Not only will we see climate laws come into action, but AI will also, on a greater scale than ever before, enable smart energy solutions. In cities all over the globe, AI will be implemented to optimise energy consumption in data centres or mobile base stations. It will help make renewable energy, such as wind power, more predictable, and ‘smarten’ up cities by optimising transport and predicting air quality. We will also see the first signs of AI-powered micro IoT devices, called Tiny Machine Learning (TinyML), start operating. TinyML represents the next AI revolution. In 2021, we expect to see a fleet of ultra-small and ultra-low powered drones take to the sky to expand drone monitoring of climate-exposed areas – done on a scale greater than previously thought possible.
Outside the cities, new autonomous modular robots will work in the fields, supporting farmers struggling to find enough agricultural workers. Mechanical weeding with machine vision will streamline the use of pesticides, thus contributing to reducing the environmental impact of agriculture. The new robots will also be considerably smaller and lighter compared to their predecessors, reducing the energy consumption and the soil compaction impact.
“After Covid-19, one of our biggest challenges will again be the climate crisis. Positively, governments, and the EU in particular, are thinking green when allocating funds for recovery. Expect to see a boom in green tech and an increasing focus on energy efficiency,” adds Sandberg.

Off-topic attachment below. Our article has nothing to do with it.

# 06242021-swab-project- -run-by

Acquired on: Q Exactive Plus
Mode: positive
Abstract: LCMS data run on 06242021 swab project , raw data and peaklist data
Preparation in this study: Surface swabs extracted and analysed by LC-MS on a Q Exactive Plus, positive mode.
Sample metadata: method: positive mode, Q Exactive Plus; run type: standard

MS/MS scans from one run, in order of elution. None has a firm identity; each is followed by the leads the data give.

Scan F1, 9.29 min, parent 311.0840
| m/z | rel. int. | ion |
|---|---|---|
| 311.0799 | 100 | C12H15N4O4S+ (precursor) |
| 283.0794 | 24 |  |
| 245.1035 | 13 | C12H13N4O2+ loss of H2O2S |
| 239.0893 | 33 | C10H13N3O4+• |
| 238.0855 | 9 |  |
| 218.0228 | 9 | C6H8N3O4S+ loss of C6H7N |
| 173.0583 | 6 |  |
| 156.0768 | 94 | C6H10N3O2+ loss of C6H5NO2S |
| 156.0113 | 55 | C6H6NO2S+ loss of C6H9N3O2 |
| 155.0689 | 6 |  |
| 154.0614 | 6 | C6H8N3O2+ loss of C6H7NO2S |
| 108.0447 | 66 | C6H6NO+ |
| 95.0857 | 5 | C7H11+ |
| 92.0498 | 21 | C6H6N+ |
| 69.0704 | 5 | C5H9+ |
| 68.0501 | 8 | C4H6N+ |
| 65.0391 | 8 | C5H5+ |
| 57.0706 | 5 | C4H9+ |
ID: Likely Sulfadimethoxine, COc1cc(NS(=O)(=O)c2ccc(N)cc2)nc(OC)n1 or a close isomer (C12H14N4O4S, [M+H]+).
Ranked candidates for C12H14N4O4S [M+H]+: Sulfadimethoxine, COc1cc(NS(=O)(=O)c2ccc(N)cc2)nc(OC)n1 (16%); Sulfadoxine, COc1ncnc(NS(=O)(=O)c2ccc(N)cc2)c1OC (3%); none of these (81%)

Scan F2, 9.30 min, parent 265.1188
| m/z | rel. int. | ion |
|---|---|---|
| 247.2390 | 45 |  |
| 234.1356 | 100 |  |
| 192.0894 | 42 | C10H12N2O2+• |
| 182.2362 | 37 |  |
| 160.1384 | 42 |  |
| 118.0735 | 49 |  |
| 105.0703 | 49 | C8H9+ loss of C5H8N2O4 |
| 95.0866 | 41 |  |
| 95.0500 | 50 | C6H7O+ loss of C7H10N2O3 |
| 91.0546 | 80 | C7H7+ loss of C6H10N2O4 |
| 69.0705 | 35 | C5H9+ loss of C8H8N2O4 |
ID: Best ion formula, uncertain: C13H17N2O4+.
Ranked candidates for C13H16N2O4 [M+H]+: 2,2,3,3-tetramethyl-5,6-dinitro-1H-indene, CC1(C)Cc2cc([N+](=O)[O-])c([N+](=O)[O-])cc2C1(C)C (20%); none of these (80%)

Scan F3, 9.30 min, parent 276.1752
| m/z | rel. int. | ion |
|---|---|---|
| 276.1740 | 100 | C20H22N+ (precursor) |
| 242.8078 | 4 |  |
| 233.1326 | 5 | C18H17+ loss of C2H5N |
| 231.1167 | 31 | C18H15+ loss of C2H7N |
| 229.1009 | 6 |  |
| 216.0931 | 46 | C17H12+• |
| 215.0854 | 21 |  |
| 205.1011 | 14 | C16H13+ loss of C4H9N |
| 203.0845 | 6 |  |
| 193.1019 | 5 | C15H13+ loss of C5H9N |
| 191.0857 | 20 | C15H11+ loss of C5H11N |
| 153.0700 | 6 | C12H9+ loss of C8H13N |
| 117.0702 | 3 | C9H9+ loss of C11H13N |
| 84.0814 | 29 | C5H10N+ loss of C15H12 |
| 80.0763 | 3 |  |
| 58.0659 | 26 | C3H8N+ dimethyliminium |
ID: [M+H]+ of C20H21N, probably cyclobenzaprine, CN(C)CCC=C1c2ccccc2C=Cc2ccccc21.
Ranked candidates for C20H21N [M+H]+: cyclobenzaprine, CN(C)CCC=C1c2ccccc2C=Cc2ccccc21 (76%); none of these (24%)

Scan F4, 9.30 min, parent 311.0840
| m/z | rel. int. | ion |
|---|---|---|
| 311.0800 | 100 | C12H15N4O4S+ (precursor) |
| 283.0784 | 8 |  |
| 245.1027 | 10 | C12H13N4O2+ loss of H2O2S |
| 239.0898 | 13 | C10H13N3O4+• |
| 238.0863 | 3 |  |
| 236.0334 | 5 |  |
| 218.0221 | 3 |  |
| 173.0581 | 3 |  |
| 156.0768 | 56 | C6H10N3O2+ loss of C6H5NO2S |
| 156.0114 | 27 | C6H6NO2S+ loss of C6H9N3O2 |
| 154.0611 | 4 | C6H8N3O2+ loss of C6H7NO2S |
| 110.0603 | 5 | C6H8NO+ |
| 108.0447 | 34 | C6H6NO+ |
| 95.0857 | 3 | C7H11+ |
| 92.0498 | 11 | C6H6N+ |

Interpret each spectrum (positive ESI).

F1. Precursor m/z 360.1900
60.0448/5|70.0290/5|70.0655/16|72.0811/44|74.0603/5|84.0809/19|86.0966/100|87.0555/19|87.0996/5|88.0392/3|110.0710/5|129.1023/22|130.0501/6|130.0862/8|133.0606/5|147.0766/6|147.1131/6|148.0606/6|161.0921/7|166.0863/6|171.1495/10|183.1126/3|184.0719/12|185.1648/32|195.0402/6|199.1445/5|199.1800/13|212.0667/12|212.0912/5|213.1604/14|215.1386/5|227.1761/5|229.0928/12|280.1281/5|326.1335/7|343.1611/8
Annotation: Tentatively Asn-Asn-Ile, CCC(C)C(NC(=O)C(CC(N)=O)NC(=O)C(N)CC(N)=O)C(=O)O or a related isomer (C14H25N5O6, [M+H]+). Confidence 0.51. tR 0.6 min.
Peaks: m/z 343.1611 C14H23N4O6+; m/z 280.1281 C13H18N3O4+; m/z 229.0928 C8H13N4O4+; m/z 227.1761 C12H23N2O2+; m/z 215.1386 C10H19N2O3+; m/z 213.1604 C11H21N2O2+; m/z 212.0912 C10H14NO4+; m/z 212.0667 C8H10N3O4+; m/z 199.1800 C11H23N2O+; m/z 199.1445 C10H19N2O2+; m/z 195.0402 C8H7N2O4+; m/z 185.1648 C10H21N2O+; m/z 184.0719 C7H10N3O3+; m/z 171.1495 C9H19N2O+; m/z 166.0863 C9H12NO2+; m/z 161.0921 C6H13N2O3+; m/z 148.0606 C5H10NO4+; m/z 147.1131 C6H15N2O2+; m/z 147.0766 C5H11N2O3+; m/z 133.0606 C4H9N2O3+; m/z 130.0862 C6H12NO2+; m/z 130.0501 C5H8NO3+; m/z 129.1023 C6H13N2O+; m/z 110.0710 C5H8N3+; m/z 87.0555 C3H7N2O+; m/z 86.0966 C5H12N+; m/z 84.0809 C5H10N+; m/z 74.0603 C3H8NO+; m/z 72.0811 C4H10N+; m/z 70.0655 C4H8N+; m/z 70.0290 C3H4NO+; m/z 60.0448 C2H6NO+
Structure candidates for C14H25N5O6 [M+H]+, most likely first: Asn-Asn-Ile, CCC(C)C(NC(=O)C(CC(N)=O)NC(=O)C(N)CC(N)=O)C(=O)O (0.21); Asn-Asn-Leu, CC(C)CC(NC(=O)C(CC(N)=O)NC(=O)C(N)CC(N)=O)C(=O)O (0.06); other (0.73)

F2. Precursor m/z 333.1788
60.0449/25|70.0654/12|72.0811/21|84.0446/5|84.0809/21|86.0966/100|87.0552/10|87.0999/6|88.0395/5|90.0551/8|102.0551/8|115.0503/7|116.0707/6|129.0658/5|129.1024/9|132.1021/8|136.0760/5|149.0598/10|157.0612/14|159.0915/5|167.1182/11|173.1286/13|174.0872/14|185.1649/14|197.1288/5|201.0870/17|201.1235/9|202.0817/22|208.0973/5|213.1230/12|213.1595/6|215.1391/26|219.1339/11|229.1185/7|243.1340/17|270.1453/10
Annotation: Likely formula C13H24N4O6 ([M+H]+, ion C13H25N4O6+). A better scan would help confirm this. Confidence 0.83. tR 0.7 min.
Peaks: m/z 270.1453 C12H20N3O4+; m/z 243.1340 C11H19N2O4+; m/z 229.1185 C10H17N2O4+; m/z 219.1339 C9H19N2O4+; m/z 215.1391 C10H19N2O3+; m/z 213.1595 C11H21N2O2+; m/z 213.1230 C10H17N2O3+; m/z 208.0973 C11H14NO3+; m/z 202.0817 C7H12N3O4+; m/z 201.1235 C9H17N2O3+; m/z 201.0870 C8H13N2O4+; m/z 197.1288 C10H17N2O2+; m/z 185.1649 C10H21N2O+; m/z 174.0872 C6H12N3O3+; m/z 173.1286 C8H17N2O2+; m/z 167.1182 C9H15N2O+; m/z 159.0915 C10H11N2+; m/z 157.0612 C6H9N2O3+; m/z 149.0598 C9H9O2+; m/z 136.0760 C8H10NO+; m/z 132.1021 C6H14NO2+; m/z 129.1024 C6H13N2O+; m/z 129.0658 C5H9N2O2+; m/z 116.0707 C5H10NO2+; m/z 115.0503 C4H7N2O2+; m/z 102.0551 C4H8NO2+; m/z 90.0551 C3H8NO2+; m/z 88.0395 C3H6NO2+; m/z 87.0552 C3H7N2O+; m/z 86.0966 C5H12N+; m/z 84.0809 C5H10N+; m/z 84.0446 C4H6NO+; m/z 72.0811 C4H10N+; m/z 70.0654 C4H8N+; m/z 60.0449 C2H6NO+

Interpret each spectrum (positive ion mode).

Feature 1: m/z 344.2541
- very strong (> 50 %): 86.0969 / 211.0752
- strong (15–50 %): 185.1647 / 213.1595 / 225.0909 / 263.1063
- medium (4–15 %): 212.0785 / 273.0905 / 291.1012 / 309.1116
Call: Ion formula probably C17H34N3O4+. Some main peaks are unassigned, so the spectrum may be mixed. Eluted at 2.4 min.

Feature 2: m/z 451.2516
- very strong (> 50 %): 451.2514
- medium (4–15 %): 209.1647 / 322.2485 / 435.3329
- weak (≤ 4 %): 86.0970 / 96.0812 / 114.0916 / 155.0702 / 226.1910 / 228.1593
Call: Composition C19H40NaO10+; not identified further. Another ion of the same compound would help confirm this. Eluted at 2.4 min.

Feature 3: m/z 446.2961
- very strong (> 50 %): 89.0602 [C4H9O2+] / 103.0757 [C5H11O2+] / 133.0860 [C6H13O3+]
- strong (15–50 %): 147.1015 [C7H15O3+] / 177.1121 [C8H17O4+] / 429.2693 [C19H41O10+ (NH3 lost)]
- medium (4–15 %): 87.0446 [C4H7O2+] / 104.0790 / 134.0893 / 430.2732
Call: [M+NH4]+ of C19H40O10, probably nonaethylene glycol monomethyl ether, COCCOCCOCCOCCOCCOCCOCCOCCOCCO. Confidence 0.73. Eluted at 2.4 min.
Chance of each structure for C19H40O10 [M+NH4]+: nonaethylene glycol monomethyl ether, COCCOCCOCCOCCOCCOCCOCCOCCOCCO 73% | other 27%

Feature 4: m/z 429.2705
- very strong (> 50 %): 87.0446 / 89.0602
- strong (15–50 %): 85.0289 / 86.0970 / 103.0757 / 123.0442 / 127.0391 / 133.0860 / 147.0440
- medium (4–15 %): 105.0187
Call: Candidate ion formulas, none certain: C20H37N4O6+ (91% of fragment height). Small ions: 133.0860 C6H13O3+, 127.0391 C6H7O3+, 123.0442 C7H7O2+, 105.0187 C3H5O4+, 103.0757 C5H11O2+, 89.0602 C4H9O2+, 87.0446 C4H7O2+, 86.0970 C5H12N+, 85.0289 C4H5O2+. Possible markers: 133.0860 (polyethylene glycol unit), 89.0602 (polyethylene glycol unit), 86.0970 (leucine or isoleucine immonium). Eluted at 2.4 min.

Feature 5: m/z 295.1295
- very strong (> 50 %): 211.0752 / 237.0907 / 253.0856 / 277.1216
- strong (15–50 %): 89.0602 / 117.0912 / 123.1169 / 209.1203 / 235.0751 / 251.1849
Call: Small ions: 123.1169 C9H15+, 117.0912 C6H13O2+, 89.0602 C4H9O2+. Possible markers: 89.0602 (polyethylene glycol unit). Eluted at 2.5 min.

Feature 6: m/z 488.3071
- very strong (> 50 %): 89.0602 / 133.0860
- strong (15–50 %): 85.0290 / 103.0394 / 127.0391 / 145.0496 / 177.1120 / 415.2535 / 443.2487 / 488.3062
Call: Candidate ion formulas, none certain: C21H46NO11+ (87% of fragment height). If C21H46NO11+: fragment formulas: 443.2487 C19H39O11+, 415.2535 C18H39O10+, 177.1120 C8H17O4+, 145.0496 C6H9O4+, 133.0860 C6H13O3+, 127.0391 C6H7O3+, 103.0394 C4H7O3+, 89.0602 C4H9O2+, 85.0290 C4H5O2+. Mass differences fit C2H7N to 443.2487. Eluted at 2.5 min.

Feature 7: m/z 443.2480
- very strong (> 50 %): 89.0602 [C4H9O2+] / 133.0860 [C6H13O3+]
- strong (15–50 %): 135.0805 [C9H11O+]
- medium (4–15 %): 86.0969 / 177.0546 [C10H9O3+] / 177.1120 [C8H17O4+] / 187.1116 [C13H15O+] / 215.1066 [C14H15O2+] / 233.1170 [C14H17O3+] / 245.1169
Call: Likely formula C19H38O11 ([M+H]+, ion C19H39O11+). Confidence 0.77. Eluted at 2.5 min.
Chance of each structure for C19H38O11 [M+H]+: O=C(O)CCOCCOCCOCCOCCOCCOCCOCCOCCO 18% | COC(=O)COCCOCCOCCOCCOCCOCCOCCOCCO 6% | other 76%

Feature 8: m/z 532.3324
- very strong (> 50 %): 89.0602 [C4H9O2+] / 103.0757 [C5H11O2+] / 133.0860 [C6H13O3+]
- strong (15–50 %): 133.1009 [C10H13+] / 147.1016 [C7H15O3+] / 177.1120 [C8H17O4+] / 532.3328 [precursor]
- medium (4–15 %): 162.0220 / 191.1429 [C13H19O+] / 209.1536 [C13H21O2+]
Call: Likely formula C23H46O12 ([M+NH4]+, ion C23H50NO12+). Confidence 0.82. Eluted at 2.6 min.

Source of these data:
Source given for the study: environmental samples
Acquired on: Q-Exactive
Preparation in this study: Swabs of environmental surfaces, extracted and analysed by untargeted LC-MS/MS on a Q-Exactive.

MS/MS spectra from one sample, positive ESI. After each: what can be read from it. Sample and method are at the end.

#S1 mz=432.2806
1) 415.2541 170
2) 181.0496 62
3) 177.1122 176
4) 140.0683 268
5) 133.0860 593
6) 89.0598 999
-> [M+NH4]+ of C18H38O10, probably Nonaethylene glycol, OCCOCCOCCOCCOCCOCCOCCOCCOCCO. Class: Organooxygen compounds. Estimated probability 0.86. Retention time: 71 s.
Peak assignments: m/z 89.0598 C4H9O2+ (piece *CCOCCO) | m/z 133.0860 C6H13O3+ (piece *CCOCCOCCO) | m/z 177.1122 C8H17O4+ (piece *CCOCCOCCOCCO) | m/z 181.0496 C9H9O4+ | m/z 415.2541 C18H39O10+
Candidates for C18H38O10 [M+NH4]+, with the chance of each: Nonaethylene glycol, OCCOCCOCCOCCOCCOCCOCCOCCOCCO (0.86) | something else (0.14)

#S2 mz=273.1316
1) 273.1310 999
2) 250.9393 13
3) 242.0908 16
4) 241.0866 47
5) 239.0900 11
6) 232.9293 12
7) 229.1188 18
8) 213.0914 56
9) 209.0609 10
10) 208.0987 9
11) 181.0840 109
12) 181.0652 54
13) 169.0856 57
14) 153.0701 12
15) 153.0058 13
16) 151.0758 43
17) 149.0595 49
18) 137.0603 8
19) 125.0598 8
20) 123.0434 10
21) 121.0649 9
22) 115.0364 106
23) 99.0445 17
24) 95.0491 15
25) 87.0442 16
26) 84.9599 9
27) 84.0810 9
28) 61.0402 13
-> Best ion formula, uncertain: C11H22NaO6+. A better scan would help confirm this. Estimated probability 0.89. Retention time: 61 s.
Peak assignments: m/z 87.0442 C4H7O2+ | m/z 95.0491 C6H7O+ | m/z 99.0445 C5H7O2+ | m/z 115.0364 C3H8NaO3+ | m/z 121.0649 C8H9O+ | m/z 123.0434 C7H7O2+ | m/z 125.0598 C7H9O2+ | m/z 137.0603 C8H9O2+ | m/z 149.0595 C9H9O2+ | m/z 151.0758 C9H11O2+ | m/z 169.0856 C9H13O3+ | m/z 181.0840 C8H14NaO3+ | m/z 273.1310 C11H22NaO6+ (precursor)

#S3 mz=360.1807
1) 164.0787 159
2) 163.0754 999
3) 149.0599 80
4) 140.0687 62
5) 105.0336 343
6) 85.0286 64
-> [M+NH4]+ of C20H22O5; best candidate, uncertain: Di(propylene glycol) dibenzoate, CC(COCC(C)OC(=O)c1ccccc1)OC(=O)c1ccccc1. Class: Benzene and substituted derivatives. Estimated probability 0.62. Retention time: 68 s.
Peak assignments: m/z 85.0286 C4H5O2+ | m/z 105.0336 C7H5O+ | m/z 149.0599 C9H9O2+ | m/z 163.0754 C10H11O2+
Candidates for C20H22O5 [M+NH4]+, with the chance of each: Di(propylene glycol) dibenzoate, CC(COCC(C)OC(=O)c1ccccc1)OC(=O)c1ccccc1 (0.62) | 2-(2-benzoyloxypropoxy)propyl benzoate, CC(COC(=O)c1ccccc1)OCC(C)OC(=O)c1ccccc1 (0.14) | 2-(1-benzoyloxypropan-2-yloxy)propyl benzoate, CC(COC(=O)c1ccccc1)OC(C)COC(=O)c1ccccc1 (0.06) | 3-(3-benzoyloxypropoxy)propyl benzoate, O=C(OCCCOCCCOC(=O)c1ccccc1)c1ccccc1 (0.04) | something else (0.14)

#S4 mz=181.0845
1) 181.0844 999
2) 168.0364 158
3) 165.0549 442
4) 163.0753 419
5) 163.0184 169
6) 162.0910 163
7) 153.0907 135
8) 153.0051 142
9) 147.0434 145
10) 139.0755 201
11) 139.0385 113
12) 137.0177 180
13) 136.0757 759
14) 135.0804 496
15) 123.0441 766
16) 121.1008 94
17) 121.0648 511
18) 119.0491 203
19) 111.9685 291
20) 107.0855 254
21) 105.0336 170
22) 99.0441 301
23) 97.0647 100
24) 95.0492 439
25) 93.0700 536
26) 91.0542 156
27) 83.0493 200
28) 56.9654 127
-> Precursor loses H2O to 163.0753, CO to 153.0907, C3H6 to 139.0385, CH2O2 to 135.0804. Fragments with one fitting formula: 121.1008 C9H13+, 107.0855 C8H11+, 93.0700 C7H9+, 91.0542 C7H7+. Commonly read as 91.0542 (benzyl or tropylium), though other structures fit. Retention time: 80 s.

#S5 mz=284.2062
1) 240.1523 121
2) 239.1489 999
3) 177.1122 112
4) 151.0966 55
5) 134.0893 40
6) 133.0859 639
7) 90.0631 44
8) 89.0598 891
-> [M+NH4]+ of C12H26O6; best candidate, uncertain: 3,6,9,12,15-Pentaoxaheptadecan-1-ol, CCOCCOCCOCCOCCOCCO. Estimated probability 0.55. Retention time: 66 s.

Password123. Nope, no good. Wait, did I not use this for my Netflix account yesterday? Or was it Gmail? No, it was probably for eBay. Either way, I’ve forgotten the password. Again….
Unfortunately, forgetting passwords, even forgetting which digital services we use for which purpose, is a familiar experience for many of us. 2020 was a year of rapid digital adoption, as Covid-19 restrictions limited our physical movability and interactions. With this acceleration into the digital world for many services comes more devices, more accounts, more files, and subsequently, greater security measures.
Therefore, those not equipped with proper password solutions or who do not maintain strict digital hygiene, could in 2021 experience a surge in what can be defined as password panic, the familiar feeling of hopelessness and frustration when your mind draws another password blank. This will be more prevalent due to the ever-increasing number of password-protected accounts we need to manage in addition to the already large number of logins to apps, devices, programs, files, cloud solutions and other digital gadgets we need to remember. The general advice to change your passwords every three months doesn’t exactly relieve any stress. And hold on to your digital horses if you’re thinking about reusing passwords to make it easier on yourself. Again and again, we’re reminded that reusing the same passwords across multiple accounts isn’t a bullet proof security strategy. Even less so going forward as remote working has led to a sharp rise in cyber crime.